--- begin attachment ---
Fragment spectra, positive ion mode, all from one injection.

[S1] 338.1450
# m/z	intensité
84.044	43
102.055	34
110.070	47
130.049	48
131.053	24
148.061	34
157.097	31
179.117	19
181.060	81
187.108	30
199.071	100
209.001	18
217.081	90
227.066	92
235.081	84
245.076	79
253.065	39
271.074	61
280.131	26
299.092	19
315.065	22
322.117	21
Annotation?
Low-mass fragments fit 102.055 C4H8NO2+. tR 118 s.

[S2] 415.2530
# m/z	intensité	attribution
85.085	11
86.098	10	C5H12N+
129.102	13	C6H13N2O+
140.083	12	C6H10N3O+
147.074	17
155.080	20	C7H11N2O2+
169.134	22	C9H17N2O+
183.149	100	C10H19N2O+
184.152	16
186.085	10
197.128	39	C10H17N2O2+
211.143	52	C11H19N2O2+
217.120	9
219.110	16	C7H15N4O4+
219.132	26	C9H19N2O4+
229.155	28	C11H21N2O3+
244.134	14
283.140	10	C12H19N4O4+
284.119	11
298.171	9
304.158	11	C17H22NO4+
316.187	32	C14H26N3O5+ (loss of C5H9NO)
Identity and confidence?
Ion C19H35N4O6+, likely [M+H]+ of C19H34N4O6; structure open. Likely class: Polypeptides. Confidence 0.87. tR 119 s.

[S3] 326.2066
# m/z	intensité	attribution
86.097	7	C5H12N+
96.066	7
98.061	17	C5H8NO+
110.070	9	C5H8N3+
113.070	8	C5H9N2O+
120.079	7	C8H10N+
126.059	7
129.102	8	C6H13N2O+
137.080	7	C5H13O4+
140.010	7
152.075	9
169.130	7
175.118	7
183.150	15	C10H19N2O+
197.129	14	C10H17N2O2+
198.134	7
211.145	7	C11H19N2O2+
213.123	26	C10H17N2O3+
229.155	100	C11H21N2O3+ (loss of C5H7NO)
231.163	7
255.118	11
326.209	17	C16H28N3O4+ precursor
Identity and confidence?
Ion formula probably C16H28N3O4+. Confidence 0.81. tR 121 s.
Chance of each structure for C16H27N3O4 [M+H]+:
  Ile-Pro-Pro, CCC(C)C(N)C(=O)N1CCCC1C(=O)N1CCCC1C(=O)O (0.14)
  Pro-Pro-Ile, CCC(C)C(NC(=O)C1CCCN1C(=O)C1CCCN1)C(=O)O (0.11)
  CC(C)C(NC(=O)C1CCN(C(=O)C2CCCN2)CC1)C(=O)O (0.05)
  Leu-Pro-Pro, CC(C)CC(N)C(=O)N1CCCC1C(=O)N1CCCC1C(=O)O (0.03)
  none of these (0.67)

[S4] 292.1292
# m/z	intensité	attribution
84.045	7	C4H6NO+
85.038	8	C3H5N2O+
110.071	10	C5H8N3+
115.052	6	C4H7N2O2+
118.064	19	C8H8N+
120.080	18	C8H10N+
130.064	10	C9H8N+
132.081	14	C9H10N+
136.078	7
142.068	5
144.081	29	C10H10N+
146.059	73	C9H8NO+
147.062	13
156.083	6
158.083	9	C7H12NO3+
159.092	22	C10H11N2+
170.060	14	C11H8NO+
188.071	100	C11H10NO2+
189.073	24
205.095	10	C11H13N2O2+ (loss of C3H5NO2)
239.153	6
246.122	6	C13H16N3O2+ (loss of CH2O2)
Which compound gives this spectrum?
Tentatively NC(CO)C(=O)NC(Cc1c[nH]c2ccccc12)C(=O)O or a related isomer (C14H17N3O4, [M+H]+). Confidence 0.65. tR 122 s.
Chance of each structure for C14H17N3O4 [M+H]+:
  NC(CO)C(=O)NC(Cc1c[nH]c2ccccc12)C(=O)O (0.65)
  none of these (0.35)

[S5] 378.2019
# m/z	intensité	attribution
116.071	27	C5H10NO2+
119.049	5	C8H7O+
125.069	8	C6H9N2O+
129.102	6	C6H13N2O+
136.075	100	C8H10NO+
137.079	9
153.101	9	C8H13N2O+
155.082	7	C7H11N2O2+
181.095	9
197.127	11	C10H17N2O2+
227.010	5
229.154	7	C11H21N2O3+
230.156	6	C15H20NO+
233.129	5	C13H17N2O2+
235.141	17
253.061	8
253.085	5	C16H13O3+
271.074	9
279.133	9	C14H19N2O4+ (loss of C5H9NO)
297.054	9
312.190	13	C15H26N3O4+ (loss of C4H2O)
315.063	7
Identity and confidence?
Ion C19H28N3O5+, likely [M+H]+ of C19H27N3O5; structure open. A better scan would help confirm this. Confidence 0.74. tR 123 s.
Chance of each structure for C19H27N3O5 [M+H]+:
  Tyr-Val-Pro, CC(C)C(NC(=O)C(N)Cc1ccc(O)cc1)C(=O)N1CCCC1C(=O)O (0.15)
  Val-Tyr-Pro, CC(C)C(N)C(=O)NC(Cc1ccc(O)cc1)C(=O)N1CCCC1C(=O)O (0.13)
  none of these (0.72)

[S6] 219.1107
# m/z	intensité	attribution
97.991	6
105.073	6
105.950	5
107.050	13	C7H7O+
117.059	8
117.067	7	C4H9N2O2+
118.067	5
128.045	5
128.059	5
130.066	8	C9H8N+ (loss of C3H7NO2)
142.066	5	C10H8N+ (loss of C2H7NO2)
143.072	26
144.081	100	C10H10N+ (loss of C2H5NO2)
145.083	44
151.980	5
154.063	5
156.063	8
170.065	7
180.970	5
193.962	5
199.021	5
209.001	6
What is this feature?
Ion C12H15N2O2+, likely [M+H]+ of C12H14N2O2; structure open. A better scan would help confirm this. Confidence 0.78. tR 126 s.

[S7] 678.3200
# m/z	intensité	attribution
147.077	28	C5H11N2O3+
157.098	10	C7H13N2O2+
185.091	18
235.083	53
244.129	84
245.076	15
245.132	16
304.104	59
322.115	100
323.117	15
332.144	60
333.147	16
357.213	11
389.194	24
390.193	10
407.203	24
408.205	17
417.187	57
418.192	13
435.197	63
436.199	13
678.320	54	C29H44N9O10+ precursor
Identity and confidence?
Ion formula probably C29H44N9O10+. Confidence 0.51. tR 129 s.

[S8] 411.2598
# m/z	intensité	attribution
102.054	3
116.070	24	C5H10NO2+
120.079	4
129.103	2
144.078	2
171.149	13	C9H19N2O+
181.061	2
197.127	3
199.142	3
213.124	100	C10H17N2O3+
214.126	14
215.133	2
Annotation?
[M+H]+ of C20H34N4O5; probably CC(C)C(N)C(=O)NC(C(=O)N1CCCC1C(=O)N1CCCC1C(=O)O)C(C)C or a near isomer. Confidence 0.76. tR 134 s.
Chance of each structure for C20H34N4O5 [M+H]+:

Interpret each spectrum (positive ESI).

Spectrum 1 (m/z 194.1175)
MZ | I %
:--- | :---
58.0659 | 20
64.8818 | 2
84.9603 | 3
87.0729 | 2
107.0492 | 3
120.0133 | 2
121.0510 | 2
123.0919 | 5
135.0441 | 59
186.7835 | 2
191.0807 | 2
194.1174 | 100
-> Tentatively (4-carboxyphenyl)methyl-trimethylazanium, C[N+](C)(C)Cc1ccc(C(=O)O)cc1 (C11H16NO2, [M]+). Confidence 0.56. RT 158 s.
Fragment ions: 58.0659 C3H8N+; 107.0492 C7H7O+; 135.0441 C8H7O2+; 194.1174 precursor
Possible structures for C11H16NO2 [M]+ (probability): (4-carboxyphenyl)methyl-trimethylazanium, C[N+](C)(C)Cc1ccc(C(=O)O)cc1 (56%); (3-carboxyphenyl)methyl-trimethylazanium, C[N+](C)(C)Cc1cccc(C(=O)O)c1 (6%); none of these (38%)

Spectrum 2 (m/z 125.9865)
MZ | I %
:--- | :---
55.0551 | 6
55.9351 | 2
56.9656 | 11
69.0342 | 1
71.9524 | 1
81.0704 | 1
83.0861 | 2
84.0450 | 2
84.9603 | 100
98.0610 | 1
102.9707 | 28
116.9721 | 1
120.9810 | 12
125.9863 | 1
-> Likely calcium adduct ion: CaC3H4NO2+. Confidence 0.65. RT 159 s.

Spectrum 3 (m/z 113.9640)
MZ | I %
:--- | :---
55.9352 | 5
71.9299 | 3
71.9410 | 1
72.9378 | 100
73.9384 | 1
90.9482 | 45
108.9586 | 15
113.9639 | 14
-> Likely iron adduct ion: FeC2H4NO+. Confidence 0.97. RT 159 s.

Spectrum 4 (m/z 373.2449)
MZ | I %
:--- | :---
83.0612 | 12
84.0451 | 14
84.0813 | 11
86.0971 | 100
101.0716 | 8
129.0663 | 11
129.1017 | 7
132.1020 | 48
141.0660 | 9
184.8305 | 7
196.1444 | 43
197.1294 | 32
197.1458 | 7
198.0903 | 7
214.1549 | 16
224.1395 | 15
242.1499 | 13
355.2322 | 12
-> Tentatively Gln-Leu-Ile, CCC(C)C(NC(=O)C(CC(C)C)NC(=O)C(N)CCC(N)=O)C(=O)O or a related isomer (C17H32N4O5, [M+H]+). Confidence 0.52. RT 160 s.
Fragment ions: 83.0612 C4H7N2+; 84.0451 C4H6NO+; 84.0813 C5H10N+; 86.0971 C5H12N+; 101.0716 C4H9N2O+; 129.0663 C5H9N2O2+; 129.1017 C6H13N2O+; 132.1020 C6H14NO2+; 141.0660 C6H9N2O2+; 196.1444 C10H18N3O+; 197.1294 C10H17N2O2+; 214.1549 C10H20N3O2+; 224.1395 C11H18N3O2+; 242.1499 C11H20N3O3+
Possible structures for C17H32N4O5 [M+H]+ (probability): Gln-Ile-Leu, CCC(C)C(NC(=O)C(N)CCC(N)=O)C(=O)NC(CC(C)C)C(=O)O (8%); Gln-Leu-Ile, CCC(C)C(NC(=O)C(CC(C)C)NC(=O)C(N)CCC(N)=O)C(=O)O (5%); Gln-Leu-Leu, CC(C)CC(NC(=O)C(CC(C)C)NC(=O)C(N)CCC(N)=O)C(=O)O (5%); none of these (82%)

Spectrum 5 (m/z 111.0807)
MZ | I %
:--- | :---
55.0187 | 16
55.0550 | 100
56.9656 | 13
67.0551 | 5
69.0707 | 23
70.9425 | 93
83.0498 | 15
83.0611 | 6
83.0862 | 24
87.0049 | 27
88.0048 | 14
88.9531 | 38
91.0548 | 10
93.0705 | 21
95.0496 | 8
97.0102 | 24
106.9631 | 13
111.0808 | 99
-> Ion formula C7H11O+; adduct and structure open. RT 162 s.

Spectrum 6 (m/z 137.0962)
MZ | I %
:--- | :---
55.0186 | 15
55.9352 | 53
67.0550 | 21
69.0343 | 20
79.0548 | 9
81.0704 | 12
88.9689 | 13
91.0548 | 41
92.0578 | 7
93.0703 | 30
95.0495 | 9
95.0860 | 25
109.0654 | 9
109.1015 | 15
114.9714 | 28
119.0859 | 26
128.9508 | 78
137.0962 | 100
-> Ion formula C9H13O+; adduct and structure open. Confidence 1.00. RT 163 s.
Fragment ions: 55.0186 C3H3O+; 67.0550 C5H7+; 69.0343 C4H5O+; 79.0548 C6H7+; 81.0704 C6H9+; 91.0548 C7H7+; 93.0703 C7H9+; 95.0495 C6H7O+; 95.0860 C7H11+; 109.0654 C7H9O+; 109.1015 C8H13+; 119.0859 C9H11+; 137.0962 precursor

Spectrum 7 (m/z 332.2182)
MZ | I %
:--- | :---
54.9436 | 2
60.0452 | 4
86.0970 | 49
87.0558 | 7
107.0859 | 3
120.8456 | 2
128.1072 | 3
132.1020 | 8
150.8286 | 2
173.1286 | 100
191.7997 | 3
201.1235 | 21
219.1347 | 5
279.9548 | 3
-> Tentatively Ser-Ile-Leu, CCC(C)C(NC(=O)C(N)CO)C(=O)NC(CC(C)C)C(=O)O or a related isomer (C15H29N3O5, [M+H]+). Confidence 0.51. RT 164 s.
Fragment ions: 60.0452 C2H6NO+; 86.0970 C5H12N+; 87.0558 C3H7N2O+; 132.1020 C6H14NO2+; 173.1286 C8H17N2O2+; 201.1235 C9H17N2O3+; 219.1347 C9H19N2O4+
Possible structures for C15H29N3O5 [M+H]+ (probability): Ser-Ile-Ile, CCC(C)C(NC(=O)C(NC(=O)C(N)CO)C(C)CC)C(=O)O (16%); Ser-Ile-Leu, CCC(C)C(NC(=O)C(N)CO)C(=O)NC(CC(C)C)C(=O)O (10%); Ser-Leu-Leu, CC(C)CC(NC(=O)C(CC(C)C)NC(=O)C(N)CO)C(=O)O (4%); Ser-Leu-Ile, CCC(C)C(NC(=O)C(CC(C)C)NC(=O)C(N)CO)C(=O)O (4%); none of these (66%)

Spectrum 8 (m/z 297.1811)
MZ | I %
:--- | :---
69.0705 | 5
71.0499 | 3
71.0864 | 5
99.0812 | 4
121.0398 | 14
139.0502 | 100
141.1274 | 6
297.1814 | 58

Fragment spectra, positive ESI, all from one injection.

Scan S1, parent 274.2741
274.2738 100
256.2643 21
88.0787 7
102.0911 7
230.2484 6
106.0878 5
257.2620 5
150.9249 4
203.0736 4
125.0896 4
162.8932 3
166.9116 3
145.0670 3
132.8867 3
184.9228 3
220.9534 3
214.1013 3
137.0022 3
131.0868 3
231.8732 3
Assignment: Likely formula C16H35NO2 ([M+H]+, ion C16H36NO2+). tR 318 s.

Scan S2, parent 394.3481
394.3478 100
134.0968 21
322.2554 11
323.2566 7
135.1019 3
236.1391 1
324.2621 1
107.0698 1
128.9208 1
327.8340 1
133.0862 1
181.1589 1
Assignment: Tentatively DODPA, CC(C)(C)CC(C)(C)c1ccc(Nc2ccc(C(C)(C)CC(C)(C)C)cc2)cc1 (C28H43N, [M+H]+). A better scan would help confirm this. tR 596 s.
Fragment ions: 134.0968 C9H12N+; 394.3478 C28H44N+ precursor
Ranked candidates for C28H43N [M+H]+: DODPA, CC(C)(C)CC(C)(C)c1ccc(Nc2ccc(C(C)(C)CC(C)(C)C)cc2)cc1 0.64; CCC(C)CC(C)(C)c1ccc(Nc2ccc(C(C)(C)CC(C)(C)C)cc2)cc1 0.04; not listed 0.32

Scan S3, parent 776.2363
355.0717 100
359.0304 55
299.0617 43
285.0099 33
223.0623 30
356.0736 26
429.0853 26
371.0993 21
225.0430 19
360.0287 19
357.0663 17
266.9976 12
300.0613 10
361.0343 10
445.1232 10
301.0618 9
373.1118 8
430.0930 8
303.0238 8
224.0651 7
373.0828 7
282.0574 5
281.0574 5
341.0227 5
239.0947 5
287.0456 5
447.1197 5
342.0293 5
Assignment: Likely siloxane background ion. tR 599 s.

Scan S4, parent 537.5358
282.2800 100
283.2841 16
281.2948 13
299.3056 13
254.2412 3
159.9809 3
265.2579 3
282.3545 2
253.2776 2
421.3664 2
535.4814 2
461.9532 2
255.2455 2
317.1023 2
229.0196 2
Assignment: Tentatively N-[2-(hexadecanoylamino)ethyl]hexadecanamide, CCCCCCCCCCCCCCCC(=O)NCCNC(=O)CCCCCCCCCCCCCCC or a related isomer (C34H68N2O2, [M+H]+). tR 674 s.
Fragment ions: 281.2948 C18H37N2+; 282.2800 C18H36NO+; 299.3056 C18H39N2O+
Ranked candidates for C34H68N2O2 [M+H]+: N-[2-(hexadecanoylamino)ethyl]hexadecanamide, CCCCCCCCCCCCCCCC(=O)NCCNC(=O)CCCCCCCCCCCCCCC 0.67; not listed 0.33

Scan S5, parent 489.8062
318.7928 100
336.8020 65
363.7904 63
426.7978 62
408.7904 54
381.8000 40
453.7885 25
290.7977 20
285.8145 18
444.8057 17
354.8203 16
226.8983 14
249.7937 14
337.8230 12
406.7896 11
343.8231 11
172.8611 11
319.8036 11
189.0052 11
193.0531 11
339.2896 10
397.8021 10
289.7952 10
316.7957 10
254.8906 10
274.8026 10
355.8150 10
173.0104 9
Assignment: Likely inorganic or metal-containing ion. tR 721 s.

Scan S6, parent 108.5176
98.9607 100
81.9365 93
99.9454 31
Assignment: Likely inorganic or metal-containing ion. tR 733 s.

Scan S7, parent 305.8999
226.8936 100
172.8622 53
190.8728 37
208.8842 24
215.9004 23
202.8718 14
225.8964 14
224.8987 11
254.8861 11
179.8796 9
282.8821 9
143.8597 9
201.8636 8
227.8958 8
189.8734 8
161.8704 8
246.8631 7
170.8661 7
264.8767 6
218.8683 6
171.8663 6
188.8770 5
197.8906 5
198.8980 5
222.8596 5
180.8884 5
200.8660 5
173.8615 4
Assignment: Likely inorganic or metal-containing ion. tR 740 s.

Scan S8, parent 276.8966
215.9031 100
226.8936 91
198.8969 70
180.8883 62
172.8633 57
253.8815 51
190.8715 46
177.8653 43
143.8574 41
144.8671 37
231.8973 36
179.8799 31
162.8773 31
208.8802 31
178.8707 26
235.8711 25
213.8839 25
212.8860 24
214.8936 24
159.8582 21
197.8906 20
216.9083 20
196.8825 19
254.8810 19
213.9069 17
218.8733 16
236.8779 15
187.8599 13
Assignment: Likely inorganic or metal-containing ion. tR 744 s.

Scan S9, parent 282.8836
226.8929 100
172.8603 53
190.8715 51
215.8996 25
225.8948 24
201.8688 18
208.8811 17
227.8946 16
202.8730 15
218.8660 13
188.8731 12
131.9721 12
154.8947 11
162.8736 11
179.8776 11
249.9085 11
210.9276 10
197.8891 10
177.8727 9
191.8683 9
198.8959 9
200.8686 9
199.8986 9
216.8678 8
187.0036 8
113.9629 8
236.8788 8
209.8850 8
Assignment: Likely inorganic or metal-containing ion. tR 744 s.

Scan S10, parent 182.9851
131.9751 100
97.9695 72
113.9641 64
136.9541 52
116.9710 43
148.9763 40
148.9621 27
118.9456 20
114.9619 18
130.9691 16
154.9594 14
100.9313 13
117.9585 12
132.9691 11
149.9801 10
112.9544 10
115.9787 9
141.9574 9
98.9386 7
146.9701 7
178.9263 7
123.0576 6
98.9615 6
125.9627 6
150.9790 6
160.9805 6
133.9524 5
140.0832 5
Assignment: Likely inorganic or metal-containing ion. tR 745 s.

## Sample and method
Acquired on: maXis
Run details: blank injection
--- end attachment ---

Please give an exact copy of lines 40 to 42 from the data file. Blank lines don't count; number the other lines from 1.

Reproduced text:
197.128	39	C10H17N2O2+
211.143	52	C11H19N2O2+
217.120	9